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Clin Gastroenterol Hepatol. 2006 Jun;4(6):688-94. Epub 2006 May 19.

Endoscopic submucosal dissection of esophageal squamous cell neoplasms.

Author information

  • 1Department of Gastroenterology, Graduate School of Medicine, University of Tokyo, Tokyo, Japan. mtfujish-kkr@umin.ac.jp

Abstract

BACKGROUND & AIMS:

Endoscopic submucosal dissection (ESD) has recently been developed for en bloc resection of stomach neoplasms, which results in high tumor eradication rates as well as a modality for the precise histologic assessment of the entire lesion. Application of the technique is desirable for esophageal squamous cell neoplasms (SCNs), but there have been no reports on the use of this procedure in the esophagus.

METHODS:

An ESD with methods similar to those used for resections of early gastric cancer was performed on 58 consecutive esophageal SCNs with preoperative diagnoses of intraepithelial neoplasm or intramucosal invasive carcinoma occurring in 43 enrolled patients. The therapeutic efficacy, complications, and follow-up results were assessed.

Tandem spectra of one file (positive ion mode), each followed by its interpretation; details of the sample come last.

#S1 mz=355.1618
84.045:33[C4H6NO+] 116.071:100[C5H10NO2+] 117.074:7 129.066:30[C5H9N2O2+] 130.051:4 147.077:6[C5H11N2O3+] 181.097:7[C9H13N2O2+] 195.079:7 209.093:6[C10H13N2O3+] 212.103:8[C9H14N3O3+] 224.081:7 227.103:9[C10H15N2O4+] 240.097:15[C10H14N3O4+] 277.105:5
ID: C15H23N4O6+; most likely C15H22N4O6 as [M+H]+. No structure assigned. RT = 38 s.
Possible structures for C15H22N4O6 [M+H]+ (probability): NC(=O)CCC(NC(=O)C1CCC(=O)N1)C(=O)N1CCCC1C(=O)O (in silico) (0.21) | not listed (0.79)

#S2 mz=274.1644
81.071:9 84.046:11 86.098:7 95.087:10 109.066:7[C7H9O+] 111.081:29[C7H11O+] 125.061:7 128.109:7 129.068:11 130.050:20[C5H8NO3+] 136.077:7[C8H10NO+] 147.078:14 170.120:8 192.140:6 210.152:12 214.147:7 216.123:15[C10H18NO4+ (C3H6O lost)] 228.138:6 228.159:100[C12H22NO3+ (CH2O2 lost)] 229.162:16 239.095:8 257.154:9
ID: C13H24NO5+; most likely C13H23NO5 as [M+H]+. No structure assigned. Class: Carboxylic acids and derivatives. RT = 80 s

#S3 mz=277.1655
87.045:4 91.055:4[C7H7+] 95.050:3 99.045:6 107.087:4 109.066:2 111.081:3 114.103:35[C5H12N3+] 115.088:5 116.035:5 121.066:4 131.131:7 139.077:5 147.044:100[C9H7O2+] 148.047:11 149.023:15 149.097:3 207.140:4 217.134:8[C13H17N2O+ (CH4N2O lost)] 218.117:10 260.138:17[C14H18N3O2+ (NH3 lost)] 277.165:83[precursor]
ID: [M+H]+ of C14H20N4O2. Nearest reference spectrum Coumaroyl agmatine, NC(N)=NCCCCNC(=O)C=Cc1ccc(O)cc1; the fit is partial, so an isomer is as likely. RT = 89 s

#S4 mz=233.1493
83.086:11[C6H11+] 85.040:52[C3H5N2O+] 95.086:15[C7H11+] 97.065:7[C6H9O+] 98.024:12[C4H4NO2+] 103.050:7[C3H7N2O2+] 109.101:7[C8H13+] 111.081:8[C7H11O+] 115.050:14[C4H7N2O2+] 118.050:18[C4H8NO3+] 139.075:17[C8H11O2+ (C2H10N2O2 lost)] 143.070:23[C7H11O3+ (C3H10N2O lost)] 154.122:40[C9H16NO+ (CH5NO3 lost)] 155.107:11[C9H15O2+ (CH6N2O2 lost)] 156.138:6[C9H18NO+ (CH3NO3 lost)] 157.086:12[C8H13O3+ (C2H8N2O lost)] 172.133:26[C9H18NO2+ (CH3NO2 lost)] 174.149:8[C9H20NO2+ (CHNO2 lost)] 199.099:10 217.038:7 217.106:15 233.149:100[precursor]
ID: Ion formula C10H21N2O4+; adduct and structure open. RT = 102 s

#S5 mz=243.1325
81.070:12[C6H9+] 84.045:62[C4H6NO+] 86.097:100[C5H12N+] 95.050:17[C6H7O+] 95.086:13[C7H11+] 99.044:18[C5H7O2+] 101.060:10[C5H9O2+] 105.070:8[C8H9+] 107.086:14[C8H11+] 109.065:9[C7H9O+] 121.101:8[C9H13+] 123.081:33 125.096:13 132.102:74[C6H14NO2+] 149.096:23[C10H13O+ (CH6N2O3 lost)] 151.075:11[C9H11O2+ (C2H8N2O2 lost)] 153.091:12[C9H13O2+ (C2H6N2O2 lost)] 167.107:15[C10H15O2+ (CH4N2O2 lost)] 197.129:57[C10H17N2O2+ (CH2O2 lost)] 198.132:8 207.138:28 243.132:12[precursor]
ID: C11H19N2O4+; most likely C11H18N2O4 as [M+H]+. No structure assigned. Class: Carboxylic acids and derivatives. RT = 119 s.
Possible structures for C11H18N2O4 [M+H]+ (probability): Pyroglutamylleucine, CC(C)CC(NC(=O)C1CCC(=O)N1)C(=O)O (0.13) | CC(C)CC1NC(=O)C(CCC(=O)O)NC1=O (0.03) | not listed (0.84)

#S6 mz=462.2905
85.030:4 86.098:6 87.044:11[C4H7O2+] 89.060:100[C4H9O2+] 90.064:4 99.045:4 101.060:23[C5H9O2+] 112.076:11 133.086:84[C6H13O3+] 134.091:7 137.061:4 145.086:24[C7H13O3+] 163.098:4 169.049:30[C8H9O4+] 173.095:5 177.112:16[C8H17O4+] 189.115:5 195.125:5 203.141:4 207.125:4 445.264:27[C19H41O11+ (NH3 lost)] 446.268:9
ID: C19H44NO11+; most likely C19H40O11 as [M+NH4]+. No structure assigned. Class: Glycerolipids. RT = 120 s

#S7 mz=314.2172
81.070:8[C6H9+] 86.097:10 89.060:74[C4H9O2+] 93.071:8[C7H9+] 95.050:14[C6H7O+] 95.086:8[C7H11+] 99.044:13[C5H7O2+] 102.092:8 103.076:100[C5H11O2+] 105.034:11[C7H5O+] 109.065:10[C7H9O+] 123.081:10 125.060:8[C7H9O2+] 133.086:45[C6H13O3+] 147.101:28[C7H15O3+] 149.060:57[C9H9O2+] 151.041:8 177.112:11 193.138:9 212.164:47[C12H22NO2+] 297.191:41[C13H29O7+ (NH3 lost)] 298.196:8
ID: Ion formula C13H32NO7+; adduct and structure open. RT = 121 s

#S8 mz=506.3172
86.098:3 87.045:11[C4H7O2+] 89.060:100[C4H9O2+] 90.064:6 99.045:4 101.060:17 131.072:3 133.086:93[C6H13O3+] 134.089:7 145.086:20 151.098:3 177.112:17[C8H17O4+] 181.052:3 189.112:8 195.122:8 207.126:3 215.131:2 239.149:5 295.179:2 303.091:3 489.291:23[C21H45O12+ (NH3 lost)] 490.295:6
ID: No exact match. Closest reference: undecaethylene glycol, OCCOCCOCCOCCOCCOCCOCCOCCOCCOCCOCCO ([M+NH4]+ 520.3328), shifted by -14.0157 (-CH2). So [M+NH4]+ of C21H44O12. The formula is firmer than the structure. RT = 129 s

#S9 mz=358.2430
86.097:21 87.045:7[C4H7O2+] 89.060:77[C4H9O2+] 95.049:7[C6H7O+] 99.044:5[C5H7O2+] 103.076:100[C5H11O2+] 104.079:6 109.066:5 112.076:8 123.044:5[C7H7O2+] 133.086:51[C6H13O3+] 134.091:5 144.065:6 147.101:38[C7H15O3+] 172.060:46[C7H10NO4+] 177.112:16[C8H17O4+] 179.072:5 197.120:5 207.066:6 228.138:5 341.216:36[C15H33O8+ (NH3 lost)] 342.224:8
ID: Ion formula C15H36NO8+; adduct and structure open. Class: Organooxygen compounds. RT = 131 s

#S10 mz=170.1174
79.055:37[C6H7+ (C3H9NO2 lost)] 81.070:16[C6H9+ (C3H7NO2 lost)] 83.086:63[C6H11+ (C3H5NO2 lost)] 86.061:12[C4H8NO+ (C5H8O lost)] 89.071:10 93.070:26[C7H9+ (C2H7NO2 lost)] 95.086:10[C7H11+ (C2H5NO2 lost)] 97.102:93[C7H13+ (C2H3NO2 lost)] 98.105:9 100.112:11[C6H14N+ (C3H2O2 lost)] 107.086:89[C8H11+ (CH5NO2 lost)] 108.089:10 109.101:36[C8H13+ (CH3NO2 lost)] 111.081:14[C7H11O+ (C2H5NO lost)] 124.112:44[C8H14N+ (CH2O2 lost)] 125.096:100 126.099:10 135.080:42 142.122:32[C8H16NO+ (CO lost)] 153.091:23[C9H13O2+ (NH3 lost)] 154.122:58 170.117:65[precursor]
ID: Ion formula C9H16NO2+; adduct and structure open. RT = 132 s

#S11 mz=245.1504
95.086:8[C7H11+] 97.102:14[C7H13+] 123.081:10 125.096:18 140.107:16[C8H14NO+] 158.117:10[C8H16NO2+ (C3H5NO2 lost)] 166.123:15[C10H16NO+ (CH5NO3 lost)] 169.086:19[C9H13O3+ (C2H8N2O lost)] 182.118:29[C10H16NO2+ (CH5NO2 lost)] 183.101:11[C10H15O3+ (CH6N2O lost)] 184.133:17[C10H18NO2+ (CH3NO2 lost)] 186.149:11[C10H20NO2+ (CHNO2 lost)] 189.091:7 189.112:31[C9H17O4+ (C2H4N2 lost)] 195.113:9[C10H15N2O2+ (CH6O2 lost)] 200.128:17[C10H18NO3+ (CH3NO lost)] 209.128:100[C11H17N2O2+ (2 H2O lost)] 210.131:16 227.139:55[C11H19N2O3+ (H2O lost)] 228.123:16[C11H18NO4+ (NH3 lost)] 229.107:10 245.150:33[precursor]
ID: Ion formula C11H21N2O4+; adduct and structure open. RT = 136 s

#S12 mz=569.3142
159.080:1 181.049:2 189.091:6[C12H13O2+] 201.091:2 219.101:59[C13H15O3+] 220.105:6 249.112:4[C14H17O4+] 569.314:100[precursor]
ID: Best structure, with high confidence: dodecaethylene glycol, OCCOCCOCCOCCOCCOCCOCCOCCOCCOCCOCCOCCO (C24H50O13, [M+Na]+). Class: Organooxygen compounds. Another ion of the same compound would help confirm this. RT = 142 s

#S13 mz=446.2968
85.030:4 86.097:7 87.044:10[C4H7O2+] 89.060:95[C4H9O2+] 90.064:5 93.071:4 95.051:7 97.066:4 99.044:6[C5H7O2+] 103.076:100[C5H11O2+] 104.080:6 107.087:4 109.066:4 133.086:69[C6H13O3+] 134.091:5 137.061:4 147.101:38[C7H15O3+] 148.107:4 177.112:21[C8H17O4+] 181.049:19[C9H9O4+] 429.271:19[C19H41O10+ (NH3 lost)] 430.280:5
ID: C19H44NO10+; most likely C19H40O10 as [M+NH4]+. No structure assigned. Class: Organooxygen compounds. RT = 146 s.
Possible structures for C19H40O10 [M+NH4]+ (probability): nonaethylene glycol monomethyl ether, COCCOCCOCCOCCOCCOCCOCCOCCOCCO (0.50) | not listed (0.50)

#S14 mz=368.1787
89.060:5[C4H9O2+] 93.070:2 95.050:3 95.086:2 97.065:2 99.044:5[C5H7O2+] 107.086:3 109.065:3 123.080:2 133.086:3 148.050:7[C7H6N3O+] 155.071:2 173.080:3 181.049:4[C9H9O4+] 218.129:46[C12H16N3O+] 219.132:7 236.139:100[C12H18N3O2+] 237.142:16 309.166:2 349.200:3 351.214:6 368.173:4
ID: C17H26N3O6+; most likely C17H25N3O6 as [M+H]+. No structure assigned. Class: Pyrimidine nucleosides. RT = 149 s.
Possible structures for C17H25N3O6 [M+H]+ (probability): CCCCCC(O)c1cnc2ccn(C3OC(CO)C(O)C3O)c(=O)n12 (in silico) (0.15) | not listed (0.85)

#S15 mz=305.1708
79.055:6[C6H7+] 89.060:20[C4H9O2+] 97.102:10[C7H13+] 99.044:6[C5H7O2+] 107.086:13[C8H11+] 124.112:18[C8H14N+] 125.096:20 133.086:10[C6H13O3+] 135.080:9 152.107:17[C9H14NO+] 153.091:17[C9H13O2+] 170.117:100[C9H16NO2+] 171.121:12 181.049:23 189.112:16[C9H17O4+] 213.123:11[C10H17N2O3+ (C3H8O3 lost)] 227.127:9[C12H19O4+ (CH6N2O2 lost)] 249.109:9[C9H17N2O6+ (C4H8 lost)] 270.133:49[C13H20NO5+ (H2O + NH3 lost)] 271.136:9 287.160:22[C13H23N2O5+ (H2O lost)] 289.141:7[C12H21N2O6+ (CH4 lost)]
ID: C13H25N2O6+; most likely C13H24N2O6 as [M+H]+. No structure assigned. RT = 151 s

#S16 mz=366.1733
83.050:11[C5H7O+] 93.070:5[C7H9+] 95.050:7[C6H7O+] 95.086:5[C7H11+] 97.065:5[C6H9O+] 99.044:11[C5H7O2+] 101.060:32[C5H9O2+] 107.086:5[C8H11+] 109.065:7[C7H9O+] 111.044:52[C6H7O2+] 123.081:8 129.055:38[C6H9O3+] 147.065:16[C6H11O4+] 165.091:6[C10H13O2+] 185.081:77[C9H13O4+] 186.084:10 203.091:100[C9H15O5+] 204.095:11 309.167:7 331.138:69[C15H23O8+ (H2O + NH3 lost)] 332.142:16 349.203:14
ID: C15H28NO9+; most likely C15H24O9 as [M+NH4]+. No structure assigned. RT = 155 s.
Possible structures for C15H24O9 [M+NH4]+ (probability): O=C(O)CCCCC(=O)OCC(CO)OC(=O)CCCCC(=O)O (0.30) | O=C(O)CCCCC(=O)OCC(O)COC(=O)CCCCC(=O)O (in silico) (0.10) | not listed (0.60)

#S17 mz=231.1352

RESULTS:

The rate of en bloc resection was 100% (58/58), and en bloc resection with tumor-free lateral/basal margins (R0 resection) was 78% (45/58). There was no evidence of significant bleeding. Perforation occurred in 4 (6.9%) patients during the ESD, who were managed by conservative medical treatments after endoscopic closure of the perforation. Removal of 9 (16%) lesions resulted in esophageal stricture requiring balloon dilation after ESD. Of 40 lesions occurring in 31 patients fulfilling the criteria of node-negative tumors (mean follow-up, 17 months), 1 lesion resected by en bloc resection with nonevaluable tumor-free lateral margins (Rx [lateral] resection) recurred locally 6 months after ESD, which was treated successfully by a second ESD procedure.

CONCLUSIONS:

The ESD is applicable to the esophagus with promising results, but notification of risk is essential.

PMID:
16713746
DOI:
10.1016/j.cgh.2006.03.024
[PubMed - indexed for MEDLINE]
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